• News articles featuring the type of tech articles I have been searching for and reading (not many, but they were on target)
  • Restaurants nearby

Aside from these types of integration, the Siri-like feature of being able to search with your voice is just plain spot on. Not only does it show you what you said in text so you can visually confirm the search, it does so as you type. The second you say a word, it is on the screen, and you can see it correct itself by the context of your sentence if it got a word wrong. The result is a flawless voice translation that always has gotten it right for me, and leads to a fast and easy search. It generally can find an answer to just about anything, and is way better than Siri (and much faster).

Is this an invasion of privacy?

I am very sure there will be two camps regarding the privacy issue, one saying that of course it isn’t, and one saying Google is an evil corporation and is trying to sell your soul for money. I have always been a part of the former, but with this increased integration, I can really understand the latter. Much of the impressive things Google Now has done has honestly been absolutely creepy. It seems to know what is going on in my life, before I even know I am looking for it. However, I suppose that I am technologically minded enough to find these advances awesome and necessary, and the sharing your information part of it is just a necessary evil for large jumps in life quality.

iOS Drawbacks

One of the largest differences between iOS Google Now and Android Google Now is simply the level of phone integration that you can attain. For example, when you tap on “Get Directions” on the traffic part of iOS Google Now, it will open Google Maps (thank god it’s not locked to Apple Maps for some silly reason). However, in the Android version, you also have choices like notify the person you are meeting that you will be a few minutes late.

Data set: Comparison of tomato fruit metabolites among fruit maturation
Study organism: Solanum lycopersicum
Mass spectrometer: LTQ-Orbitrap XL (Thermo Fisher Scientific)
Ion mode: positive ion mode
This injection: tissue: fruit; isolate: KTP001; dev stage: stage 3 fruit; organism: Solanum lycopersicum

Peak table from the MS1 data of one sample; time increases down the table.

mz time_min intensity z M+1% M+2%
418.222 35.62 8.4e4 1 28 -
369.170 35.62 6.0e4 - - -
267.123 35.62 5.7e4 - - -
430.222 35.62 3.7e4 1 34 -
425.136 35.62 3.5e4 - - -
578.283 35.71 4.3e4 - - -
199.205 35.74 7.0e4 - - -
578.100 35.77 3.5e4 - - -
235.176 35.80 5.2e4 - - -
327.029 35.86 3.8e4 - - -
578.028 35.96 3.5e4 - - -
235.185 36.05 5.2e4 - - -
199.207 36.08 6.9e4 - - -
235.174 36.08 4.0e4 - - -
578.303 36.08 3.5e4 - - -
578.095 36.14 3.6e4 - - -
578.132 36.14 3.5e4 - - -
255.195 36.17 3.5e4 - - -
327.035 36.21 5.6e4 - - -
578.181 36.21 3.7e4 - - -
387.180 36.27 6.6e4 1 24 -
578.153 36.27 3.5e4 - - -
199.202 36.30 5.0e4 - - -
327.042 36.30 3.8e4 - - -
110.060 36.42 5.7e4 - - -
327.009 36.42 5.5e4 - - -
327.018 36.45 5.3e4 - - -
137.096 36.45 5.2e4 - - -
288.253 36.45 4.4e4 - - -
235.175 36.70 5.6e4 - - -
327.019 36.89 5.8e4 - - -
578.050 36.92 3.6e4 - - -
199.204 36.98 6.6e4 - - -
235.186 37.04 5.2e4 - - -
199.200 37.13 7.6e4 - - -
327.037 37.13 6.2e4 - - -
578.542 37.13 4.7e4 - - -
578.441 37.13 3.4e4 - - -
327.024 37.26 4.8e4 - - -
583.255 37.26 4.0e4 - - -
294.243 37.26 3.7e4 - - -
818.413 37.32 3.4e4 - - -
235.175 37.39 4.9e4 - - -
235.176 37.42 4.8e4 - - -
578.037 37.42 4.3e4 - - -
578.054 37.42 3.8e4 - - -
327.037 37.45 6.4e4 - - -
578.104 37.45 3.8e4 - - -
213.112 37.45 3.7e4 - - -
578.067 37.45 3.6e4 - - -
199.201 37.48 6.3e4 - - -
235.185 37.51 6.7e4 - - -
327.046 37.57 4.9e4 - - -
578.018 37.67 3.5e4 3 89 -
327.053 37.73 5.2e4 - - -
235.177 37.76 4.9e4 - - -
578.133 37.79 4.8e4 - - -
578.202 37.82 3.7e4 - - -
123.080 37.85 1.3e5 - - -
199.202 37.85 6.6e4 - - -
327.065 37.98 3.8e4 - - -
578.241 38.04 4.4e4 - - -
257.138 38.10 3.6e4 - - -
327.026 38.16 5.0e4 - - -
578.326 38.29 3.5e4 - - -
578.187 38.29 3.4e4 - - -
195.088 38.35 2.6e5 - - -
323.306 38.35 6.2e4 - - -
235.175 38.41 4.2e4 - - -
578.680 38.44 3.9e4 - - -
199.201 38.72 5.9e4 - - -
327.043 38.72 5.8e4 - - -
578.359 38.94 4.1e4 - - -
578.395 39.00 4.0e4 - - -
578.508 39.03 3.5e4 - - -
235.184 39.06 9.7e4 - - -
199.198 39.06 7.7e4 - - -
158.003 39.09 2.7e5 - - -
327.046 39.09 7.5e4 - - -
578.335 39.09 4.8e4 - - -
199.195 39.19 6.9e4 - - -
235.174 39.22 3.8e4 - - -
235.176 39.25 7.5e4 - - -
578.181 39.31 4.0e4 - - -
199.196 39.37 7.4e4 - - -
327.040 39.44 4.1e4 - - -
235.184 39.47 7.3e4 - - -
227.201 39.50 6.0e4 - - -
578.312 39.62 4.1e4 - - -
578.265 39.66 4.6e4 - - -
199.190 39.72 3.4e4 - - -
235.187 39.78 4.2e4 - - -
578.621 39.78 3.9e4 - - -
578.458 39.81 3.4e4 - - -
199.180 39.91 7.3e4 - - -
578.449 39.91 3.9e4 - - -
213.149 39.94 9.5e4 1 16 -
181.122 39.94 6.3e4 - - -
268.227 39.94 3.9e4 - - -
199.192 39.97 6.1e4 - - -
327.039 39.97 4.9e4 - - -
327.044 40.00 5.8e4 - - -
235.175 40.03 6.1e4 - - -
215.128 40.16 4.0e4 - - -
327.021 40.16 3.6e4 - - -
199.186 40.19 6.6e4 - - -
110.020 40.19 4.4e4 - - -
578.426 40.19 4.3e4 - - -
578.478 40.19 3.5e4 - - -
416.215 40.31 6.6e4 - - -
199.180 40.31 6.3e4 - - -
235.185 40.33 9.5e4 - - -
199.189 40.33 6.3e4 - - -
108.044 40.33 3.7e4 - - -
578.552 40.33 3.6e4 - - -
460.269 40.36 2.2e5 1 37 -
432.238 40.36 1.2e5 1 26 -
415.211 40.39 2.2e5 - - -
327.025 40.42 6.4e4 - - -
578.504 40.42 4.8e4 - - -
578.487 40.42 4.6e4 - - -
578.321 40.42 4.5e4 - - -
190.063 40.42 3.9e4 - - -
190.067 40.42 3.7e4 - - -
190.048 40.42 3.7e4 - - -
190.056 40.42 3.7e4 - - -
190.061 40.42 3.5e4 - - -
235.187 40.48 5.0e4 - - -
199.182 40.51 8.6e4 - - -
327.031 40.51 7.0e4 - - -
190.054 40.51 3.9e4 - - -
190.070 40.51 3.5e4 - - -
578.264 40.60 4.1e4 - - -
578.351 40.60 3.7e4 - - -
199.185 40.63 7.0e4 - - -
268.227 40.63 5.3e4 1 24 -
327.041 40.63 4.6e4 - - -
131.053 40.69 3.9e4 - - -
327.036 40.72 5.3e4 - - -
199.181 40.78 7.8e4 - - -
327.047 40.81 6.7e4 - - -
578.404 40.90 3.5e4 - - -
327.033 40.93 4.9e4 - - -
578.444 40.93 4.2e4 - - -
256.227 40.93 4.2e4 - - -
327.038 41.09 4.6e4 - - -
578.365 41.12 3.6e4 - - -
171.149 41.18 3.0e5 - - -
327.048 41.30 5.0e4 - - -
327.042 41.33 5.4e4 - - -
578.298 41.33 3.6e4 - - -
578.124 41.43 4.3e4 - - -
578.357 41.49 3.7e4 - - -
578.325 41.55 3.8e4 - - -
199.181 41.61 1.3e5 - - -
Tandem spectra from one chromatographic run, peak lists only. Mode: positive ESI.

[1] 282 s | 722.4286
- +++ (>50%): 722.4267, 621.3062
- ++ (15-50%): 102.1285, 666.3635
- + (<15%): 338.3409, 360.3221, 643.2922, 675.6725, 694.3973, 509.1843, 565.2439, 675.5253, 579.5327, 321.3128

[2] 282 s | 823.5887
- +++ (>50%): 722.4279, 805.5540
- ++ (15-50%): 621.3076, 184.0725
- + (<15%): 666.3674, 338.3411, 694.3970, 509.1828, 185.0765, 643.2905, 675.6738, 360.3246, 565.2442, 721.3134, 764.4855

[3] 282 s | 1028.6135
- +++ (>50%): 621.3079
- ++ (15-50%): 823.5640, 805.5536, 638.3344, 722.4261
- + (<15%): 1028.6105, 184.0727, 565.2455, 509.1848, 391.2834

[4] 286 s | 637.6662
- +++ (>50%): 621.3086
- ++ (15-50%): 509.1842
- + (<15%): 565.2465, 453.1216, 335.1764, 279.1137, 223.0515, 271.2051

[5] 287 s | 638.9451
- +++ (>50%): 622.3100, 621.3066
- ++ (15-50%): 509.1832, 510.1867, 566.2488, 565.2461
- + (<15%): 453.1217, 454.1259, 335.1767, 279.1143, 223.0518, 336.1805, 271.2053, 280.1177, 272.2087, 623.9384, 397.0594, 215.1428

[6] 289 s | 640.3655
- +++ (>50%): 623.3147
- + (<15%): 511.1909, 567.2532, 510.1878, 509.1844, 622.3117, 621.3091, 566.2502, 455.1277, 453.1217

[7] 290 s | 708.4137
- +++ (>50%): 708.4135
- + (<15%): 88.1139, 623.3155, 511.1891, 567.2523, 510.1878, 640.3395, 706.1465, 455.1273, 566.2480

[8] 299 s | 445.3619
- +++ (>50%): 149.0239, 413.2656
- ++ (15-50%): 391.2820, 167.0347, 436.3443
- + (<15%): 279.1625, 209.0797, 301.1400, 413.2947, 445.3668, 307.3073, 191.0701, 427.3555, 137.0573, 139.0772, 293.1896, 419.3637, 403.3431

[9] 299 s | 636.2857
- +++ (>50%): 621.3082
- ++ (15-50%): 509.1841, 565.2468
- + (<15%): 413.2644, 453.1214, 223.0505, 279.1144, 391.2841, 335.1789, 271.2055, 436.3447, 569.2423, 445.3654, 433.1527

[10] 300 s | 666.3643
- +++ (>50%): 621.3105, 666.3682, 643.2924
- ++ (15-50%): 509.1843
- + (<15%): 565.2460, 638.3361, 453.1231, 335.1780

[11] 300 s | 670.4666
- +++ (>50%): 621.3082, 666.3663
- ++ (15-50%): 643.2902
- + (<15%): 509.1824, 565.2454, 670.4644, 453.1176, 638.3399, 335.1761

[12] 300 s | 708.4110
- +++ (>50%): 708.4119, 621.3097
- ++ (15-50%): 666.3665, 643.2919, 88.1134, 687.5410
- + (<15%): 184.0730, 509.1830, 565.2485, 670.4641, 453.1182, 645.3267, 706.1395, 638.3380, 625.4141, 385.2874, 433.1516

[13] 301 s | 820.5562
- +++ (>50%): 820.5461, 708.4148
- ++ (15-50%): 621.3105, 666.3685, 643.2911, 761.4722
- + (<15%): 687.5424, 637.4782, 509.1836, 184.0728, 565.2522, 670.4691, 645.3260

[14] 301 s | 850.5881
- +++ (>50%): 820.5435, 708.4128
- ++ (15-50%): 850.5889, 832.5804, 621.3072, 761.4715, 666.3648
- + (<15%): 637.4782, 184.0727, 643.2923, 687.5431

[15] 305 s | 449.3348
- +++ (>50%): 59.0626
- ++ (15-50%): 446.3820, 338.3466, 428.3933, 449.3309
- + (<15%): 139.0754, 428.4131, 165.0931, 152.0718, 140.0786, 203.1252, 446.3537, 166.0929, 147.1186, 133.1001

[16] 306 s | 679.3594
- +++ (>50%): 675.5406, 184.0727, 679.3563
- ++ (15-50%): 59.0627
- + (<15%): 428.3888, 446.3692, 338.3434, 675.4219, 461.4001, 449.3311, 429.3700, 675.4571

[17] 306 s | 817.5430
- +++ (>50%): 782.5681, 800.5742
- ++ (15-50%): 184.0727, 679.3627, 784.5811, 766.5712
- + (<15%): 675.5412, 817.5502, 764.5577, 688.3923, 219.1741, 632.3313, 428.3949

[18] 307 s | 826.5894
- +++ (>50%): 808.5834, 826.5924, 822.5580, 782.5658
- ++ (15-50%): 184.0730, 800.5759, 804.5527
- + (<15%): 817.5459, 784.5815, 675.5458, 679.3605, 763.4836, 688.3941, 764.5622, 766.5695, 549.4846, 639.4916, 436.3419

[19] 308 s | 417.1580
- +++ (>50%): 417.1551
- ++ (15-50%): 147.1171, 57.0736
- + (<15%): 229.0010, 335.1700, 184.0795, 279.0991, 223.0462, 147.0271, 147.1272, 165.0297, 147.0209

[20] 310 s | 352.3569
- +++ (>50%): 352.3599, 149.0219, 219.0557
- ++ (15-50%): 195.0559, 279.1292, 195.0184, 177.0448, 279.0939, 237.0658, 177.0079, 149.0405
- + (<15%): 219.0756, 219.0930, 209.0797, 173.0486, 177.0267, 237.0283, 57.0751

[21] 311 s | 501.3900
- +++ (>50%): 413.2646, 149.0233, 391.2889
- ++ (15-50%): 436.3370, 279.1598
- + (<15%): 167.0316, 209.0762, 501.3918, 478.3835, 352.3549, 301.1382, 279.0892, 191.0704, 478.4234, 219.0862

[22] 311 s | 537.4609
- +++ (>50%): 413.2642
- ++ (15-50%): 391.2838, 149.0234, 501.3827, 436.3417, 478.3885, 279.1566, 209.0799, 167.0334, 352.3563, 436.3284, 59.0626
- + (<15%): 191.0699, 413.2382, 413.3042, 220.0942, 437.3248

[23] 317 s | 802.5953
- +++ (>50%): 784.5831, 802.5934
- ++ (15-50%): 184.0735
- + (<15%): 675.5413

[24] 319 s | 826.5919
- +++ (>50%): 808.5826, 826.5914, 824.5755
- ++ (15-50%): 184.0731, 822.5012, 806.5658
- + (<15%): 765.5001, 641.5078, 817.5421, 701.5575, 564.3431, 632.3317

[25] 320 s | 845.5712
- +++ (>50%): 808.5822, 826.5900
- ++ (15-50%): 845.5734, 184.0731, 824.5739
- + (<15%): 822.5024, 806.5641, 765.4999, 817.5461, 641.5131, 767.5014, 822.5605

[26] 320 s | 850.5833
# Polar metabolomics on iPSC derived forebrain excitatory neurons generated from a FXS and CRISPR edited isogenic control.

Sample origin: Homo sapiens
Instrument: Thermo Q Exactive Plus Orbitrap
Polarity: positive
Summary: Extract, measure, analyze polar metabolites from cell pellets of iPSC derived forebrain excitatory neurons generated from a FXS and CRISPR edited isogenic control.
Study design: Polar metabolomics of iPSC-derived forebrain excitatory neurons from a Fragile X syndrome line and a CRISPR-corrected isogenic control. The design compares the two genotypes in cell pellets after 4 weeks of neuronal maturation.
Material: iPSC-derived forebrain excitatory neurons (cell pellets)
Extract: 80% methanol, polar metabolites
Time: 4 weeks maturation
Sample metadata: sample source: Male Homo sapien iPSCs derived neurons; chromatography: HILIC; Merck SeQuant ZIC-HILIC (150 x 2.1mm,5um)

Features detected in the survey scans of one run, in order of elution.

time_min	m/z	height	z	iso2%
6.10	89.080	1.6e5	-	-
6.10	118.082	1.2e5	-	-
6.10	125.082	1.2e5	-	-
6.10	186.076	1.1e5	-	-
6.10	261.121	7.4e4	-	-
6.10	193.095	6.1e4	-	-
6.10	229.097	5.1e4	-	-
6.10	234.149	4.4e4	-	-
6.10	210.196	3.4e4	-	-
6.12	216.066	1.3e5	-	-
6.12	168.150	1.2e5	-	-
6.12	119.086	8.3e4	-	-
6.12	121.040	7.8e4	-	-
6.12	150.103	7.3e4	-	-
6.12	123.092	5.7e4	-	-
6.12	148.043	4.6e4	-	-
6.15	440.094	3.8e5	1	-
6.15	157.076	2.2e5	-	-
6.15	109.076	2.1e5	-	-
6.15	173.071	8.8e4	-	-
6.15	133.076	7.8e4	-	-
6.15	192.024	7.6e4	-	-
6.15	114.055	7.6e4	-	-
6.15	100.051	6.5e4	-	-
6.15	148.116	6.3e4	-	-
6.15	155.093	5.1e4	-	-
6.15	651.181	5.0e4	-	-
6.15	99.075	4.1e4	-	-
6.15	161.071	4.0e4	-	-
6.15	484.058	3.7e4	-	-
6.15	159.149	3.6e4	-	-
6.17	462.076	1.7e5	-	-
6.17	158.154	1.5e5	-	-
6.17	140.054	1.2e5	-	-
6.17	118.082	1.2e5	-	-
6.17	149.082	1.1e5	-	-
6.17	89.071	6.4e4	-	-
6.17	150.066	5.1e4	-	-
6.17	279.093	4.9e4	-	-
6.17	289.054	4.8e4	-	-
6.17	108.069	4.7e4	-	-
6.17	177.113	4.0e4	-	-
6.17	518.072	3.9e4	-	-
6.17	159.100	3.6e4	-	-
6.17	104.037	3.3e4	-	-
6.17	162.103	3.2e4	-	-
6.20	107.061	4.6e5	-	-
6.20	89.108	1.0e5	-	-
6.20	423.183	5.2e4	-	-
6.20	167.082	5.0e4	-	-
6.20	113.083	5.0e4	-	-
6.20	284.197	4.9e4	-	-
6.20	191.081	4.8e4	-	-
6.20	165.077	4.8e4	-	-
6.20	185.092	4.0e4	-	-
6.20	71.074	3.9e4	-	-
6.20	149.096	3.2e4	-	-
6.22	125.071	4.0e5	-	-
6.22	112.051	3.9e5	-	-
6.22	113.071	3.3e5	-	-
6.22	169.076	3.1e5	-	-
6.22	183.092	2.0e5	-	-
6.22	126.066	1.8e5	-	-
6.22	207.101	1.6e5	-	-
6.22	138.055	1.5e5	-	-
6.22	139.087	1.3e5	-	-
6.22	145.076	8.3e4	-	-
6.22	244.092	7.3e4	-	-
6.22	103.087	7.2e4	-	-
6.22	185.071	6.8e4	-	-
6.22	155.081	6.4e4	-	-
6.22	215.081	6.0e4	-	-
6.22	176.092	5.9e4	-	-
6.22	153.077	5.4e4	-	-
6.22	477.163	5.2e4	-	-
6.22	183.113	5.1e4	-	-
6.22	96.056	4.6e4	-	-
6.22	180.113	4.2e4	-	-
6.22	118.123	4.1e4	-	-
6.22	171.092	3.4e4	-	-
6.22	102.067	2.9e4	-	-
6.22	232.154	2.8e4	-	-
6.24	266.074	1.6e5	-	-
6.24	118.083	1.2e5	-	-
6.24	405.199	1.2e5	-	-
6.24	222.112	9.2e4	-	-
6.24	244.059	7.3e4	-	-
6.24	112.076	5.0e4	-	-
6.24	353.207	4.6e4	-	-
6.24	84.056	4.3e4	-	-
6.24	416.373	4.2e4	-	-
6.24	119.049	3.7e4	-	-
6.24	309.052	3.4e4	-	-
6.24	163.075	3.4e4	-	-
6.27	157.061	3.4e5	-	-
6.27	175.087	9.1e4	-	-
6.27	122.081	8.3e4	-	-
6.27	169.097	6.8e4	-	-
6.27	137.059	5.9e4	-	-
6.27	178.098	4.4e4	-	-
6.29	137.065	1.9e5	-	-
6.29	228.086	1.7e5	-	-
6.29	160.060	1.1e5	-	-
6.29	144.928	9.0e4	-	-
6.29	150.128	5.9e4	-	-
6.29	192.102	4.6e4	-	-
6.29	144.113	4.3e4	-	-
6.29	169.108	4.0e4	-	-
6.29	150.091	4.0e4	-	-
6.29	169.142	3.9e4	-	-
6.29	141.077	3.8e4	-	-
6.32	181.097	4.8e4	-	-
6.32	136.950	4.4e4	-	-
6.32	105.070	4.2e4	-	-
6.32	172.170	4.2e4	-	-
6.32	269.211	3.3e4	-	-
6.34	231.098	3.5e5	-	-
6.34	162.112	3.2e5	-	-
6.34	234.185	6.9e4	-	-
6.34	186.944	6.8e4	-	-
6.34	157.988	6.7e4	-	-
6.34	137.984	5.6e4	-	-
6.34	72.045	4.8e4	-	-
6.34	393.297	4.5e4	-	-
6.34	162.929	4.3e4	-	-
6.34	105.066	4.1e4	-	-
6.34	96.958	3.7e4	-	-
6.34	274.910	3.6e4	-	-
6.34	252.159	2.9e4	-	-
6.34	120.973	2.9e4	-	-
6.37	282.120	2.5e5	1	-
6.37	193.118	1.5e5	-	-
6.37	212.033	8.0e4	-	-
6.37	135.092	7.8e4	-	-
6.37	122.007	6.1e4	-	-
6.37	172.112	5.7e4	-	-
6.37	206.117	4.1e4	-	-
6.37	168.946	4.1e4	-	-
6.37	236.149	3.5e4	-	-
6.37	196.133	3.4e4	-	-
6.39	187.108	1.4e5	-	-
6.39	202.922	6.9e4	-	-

Additionally, and one of the absolute worst limitations for iOS is that push notifications are not allowed. This severely limits the usability of the app because you must have the app open to get the benefits. For Android, your phone will alert you that it is time to leave for work (or whatever appointment) based on the traffic and the time. For iOS, it knows you have to leave, but it can’t say anything to you. It’s up to you to notice the time, and check the app for the traffic update. That is a huge downside, but given all the wonderful other features of the app, I found that I am in it regularly enough to notice things before it alerts me.

Final Thoughts

Google Now is still young on iOS, but it is clearly a winning product. Of all the apps to have ever come out on iOS (not counting Google Maps return to iOS), this is hands down the one that I am most excited about. True predictive technology is something that tech companies have been working on for ages, but nobody has been able to really nail. Google seems extraordinarily close, and if they can develop this to know virtually everything I want to do before I do it, then all the other companies will be scrambling as their market share absolutely tanks.

The best part is that I don’t think any other company really can do it the way that Google can, because they don’t have all these integrated services like Gmail that are constantly pulling in information from every aspect of your life. Time will tell if this is truly the future, but I am very certain that this is a large step in the right direction.